Hon. Indian PM Narendra Modi will keep Navratri fast during US visit

NEW DELHI: PM Narendra Modi will begin his annual ritual of ‘nakkoda’ fasting that he has been observing every navratri for the past 35 years — nine days of drinking only water and strict adherence to yoga, meditation and puja at dusk — a day before he leaves for a five-day visit to the US on September 26. Modi fasts on both navratris — spring and autumn. The act, he has said in his book, Saakshibhav and in his blog, is his yearly self-purification exercise that gives him strength and ability to converse with ‘Ambe ma’ every night.

This time the fast coincides with the banquets that US President Barack Obama and the diaspora community may lay out for him during his stay there. It is believed that Obama will host one on September 29 evening. The NRIs too have organised a publicised reception for him at the Madison Square Gardens on September 28. “The Gujarat navaratri permits you to have a vrat thaali with sabudhaana items but Modiji believes in a stricter form of penance,” said one of his close aides.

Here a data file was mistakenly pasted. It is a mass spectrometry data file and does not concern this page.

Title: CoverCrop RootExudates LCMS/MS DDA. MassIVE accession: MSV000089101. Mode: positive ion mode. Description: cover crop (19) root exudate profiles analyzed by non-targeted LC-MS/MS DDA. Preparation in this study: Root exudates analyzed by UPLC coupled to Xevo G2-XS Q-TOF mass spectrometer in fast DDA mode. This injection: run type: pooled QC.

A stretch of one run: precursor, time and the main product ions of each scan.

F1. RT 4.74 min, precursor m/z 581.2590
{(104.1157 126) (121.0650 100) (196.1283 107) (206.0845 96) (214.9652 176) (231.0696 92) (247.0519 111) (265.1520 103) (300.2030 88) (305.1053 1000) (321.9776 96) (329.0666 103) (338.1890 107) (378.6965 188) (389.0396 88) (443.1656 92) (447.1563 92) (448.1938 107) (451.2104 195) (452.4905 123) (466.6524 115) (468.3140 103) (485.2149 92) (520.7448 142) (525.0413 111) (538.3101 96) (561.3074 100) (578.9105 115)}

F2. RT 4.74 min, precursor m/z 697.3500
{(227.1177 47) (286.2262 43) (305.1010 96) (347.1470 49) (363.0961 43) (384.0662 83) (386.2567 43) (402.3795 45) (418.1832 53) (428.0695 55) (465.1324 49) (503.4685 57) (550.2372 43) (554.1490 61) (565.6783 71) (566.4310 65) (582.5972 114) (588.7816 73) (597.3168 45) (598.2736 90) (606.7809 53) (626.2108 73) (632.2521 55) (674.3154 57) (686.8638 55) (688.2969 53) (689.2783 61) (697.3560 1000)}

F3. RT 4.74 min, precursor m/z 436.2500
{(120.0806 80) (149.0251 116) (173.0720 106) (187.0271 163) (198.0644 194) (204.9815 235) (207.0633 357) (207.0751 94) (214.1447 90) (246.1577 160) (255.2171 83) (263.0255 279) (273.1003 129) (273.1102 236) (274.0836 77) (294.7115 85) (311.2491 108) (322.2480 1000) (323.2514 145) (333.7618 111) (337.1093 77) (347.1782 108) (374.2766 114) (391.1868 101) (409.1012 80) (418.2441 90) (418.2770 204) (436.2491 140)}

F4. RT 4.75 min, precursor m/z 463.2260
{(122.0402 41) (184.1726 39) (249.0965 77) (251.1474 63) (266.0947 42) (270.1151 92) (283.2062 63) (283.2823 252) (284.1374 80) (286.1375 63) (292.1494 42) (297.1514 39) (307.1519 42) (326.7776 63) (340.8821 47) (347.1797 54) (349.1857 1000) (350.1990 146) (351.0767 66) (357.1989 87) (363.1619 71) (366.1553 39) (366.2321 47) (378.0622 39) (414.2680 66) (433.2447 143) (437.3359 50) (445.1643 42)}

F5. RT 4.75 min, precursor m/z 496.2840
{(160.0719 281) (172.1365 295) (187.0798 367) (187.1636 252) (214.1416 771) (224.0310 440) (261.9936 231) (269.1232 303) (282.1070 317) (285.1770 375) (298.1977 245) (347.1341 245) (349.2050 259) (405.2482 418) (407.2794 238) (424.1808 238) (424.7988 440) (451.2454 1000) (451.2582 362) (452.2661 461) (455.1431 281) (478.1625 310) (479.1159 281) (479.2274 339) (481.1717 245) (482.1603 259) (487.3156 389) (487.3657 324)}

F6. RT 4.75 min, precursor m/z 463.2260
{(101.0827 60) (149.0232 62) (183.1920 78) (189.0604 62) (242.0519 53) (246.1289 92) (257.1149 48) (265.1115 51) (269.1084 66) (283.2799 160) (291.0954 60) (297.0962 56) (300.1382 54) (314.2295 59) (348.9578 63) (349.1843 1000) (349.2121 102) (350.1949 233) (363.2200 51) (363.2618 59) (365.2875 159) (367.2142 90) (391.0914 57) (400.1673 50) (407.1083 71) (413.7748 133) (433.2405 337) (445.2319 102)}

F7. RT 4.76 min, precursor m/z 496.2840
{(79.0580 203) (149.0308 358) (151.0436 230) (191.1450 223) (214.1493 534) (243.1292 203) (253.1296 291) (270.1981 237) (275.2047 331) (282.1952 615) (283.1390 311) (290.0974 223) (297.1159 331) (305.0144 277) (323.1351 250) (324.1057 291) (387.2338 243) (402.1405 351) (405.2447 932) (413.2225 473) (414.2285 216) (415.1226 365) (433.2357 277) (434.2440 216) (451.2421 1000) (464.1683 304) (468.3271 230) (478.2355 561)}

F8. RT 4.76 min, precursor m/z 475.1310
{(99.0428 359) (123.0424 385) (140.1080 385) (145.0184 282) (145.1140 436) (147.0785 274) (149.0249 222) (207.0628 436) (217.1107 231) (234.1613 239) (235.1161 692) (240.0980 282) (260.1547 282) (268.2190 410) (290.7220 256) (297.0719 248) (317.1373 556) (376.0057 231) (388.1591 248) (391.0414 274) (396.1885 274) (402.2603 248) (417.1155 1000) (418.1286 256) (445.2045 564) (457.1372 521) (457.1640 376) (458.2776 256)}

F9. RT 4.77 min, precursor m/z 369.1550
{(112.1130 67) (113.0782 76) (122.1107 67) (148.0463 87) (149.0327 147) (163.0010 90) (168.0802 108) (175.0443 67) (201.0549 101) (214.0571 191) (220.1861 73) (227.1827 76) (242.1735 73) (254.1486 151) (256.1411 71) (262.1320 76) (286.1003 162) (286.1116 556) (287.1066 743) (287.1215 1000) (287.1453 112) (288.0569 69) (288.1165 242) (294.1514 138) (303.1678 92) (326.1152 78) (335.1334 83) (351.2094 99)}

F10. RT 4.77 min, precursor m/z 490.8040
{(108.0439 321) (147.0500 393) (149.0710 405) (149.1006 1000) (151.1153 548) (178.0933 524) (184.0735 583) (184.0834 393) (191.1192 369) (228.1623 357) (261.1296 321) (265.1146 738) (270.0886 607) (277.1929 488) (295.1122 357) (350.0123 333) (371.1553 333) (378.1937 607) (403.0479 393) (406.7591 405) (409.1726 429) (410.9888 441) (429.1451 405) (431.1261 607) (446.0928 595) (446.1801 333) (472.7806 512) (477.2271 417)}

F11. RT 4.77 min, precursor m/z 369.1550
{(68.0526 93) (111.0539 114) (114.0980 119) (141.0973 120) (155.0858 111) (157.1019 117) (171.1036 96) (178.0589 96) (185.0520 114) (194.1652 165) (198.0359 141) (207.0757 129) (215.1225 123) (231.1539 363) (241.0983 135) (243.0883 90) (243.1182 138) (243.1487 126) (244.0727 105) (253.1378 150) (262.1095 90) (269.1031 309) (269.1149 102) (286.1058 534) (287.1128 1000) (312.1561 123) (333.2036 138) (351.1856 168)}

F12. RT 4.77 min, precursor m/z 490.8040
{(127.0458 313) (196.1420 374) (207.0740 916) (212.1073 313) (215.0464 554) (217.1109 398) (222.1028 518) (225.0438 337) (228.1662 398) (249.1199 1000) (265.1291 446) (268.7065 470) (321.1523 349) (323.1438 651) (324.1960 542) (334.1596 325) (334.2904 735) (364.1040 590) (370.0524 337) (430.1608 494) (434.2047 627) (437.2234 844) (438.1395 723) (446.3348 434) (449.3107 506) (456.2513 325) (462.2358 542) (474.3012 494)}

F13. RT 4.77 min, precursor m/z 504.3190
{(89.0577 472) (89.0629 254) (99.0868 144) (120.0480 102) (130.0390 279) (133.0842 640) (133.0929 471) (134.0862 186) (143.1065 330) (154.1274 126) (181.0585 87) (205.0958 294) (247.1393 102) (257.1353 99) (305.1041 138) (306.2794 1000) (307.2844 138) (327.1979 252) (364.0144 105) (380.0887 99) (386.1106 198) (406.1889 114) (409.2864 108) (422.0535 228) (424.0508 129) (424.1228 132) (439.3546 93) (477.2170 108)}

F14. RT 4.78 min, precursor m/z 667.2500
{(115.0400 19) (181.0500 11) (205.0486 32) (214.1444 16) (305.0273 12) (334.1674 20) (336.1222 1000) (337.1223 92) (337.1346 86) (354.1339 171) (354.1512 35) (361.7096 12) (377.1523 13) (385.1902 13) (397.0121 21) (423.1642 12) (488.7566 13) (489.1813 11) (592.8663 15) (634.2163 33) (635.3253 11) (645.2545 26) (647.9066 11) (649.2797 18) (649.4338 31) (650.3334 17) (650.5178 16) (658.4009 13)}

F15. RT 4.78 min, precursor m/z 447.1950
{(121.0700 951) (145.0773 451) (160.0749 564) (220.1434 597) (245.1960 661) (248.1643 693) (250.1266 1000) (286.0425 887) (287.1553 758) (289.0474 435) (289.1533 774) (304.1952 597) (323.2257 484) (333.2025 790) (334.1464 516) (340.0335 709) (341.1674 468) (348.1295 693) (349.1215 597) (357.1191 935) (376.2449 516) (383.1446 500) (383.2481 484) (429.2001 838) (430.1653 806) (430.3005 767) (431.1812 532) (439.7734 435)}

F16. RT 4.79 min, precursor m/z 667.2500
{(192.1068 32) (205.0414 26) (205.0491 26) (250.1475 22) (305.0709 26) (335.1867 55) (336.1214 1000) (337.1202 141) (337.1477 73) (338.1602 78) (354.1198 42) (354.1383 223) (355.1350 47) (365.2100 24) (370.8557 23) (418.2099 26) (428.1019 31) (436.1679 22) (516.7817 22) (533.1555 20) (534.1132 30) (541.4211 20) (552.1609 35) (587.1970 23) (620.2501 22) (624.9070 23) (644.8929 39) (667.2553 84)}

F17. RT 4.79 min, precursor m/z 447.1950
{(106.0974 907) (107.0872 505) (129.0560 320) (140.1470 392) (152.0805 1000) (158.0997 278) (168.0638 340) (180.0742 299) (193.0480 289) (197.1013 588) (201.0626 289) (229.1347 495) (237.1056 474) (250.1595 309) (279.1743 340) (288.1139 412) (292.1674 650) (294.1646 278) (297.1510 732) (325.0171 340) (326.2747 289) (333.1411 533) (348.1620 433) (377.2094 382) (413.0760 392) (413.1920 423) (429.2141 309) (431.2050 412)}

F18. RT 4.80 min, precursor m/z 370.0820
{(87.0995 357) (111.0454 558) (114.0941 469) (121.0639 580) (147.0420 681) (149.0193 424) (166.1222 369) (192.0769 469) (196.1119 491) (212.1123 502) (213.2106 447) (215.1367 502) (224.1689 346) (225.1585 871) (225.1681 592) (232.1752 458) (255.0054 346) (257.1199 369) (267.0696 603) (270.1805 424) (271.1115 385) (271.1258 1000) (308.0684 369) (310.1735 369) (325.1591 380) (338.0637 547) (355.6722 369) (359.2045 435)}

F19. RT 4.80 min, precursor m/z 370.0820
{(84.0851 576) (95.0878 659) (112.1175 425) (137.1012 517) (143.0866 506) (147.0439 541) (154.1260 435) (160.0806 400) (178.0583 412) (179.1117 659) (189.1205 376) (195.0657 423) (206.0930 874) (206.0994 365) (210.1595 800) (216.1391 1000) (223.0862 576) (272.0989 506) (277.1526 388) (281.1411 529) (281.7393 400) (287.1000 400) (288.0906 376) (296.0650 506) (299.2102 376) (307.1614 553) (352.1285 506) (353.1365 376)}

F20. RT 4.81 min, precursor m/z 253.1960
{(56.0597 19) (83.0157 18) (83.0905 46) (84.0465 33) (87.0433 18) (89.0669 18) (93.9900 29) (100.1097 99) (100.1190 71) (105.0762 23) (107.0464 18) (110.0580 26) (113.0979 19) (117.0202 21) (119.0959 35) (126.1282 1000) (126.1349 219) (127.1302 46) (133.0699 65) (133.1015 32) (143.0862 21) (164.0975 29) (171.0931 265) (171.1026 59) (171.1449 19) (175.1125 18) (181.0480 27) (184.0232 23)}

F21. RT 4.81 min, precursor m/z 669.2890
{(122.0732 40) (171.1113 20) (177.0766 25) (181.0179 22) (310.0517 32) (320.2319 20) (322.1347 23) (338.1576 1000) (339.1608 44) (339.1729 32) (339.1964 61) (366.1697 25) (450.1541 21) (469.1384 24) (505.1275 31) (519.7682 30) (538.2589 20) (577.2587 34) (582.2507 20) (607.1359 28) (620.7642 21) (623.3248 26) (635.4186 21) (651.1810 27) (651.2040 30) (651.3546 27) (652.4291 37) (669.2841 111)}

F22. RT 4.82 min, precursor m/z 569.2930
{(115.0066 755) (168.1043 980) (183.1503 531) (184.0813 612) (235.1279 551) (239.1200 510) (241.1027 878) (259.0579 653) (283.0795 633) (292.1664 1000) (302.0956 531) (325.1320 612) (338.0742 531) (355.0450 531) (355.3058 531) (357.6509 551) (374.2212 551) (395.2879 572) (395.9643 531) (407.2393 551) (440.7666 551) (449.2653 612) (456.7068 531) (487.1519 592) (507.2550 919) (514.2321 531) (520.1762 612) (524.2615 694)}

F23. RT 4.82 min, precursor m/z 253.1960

Sources said some officials in the PMO and MEA in charge of protocol are in talks with the Indian embassy in the US to make arrangements for his fast. For Obama’s banquets, Michelle Obama is said to work with the best chefs to create a menu that will also include fresh fruit and vegetables straight from her kitchen garden in the White House. “Considering this is a very important meeting, he might have a token soup, salad, fruit or juice there but will avoid grains,” said one of Modi’s associates.

The PM might refrain from eating even at the reception accorded by the NRIs. A source said the PM, especially after the Patna blasts, has stopped eating outside food and has been taking along his cook even to some of his foreign tours. He said the meetings will go on as planned as Modi does not compromise on work. A Gujarat CMO official said during fasts he is said to have had fewer appointments and finish work by 10 pm, at least an hour before the regular time.

Source: The Economic Times